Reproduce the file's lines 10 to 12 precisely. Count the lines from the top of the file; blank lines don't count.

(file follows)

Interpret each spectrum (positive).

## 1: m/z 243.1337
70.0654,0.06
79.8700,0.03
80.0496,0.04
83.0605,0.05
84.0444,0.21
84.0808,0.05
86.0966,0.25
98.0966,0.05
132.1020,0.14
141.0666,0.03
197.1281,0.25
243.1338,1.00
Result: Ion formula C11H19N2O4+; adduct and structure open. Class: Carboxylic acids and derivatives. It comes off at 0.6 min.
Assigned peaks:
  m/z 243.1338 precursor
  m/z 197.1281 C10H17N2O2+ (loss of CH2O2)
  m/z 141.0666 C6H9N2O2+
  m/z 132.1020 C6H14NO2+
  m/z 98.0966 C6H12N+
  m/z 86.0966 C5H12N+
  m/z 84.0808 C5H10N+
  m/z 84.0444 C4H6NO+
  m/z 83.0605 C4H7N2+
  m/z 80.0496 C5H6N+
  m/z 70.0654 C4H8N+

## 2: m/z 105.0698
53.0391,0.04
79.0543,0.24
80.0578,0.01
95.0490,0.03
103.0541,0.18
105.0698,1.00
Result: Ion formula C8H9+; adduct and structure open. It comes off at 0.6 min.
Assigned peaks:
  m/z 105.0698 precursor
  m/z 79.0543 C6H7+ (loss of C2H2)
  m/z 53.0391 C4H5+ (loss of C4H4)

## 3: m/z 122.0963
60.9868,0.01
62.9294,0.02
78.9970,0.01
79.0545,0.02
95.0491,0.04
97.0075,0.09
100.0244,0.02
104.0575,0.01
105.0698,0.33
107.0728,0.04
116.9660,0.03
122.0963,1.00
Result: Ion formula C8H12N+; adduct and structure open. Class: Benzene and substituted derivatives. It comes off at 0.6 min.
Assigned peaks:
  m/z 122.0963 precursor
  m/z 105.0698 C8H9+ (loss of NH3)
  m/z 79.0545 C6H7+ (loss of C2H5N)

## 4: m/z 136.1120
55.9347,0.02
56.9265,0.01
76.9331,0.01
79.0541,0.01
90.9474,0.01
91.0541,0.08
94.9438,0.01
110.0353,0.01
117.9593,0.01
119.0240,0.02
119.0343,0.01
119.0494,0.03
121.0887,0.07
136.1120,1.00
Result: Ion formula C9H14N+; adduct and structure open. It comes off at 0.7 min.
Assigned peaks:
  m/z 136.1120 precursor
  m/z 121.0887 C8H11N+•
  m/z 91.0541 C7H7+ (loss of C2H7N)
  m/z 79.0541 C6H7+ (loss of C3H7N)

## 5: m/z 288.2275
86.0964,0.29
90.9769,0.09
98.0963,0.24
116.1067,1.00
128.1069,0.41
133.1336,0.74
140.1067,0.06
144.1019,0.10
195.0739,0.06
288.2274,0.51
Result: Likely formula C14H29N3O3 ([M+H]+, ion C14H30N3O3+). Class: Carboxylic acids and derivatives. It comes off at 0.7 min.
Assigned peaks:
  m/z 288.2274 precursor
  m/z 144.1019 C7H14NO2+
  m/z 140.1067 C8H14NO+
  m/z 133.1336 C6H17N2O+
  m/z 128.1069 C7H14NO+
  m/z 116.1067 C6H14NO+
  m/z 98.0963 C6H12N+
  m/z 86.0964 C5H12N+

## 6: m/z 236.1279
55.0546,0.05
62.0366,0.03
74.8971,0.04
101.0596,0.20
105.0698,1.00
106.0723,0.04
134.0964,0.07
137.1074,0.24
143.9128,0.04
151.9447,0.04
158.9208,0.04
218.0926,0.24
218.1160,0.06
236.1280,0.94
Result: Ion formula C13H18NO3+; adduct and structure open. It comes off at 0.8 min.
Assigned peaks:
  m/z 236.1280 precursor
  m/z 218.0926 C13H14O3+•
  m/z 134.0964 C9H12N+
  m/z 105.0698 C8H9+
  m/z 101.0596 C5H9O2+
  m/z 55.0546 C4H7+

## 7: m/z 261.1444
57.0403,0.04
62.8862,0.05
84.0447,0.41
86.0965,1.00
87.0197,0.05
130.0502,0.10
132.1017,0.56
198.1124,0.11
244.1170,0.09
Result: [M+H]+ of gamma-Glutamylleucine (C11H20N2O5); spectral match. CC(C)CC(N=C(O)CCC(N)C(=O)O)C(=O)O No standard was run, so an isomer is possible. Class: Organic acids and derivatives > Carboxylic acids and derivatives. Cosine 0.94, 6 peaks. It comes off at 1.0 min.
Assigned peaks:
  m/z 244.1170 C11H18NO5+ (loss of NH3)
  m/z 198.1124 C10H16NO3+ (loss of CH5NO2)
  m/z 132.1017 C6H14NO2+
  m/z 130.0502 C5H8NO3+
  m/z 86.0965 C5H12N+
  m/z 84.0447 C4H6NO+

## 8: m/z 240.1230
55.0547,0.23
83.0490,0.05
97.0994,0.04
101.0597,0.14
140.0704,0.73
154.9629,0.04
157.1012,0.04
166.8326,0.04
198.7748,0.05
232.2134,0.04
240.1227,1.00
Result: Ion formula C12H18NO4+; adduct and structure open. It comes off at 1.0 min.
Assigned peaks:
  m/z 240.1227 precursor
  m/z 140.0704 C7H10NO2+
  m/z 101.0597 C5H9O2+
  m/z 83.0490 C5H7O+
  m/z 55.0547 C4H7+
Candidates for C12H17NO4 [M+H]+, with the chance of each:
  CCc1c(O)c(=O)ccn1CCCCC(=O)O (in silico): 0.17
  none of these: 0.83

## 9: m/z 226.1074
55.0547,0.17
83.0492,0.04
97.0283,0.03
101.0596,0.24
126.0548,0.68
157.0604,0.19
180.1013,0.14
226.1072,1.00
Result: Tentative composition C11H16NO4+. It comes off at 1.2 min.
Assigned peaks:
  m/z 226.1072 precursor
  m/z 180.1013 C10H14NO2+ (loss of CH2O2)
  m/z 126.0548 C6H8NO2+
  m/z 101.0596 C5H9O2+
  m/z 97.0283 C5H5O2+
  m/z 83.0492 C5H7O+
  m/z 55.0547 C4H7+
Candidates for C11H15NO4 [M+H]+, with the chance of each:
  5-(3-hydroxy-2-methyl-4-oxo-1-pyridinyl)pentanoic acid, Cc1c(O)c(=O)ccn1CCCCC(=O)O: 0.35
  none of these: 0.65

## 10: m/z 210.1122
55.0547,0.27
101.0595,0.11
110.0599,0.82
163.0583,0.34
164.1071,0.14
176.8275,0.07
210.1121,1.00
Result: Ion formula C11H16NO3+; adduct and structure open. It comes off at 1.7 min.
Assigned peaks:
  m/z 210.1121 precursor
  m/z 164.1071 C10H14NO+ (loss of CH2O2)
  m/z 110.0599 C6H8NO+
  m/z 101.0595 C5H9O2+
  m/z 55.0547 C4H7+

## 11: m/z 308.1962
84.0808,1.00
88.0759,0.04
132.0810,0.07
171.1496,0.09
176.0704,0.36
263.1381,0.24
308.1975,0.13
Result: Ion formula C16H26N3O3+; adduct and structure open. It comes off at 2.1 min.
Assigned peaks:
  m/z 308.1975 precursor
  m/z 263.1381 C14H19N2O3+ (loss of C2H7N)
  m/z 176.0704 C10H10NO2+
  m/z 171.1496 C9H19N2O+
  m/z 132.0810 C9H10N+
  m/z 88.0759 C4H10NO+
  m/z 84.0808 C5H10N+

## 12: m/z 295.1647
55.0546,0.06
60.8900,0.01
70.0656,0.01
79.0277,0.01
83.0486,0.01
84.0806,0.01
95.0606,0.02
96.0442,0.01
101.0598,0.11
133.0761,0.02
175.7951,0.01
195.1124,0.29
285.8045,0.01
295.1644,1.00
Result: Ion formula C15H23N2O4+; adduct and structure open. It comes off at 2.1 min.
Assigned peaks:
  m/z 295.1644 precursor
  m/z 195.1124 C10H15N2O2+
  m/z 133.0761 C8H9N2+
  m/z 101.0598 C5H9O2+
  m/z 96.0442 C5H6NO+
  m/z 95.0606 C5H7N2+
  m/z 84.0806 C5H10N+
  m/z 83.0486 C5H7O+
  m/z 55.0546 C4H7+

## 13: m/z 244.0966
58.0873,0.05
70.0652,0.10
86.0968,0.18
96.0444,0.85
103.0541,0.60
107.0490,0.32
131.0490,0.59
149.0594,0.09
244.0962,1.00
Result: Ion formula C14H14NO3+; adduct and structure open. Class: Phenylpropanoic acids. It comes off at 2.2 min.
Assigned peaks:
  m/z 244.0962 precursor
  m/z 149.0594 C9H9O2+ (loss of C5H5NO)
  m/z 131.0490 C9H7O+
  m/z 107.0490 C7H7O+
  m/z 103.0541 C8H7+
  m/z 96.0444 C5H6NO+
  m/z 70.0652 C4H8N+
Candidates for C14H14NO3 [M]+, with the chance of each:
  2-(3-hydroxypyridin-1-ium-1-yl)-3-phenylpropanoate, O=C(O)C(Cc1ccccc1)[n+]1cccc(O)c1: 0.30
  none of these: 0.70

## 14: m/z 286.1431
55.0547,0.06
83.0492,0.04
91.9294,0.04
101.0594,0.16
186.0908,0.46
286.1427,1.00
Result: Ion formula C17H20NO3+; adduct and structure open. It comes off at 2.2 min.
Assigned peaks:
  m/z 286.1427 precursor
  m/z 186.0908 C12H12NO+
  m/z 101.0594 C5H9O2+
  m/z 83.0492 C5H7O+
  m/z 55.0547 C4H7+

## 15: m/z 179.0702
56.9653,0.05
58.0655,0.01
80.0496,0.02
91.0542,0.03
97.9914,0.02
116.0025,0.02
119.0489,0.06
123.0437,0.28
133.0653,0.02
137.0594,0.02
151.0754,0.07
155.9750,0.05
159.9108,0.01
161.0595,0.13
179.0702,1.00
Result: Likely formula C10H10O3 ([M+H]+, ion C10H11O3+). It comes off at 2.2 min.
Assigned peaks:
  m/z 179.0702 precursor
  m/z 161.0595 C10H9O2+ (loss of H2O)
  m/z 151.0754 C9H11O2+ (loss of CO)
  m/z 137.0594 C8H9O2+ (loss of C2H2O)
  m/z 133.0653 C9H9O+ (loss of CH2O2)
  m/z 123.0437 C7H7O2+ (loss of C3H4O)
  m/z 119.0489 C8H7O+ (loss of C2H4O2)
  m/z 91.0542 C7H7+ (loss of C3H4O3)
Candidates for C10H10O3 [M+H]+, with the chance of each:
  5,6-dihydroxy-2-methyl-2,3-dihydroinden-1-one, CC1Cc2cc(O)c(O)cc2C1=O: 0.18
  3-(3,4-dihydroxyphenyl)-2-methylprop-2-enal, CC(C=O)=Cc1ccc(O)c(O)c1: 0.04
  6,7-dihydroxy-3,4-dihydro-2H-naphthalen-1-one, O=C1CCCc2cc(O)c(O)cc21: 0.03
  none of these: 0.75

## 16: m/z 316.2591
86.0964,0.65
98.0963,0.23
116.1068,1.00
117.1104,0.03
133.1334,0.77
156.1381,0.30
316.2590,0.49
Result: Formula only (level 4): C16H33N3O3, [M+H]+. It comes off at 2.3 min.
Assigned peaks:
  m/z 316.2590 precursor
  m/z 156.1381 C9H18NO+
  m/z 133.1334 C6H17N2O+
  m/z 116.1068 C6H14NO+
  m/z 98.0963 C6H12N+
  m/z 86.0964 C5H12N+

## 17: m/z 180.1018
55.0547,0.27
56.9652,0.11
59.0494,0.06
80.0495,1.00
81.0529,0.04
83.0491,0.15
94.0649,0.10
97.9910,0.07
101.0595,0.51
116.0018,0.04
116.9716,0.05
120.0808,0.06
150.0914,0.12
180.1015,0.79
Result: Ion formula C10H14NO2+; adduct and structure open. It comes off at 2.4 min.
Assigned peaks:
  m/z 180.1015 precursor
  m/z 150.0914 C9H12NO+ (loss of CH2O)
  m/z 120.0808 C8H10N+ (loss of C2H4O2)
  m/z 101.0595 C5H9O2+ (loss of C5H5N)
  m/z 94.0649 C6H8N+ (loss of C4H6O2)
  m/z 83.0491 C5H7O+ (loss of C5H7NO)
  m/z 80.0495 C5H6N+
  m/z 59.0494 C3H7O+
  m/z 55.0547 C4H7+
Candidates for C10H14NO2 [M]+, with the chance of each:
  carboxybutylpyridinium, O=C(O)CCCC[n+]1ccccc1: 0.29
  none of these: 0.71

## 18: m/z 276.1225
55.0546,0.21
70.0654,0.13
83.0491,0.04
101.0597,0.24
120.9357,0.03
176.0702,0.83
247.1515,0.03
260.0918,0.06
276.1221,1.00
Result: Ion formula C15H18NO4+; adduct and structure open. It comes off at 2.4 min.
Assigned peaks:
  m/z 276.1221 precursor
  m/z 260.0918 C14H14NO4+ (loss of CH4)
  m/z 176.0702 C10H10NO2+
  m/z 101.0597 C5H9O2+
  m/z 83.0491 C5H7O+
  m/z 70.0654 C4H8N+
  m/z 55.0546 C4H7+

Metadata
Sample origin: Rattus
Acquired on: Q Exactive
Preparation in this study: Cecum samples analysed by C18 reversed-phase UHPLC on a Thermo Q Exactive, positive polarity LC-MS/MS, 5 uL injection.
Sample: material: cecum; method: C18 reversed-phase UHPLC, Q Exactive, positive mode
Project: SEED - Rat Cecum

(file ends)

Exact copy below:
98.0966,0.05
132.1020,0.14
141.0666,0.03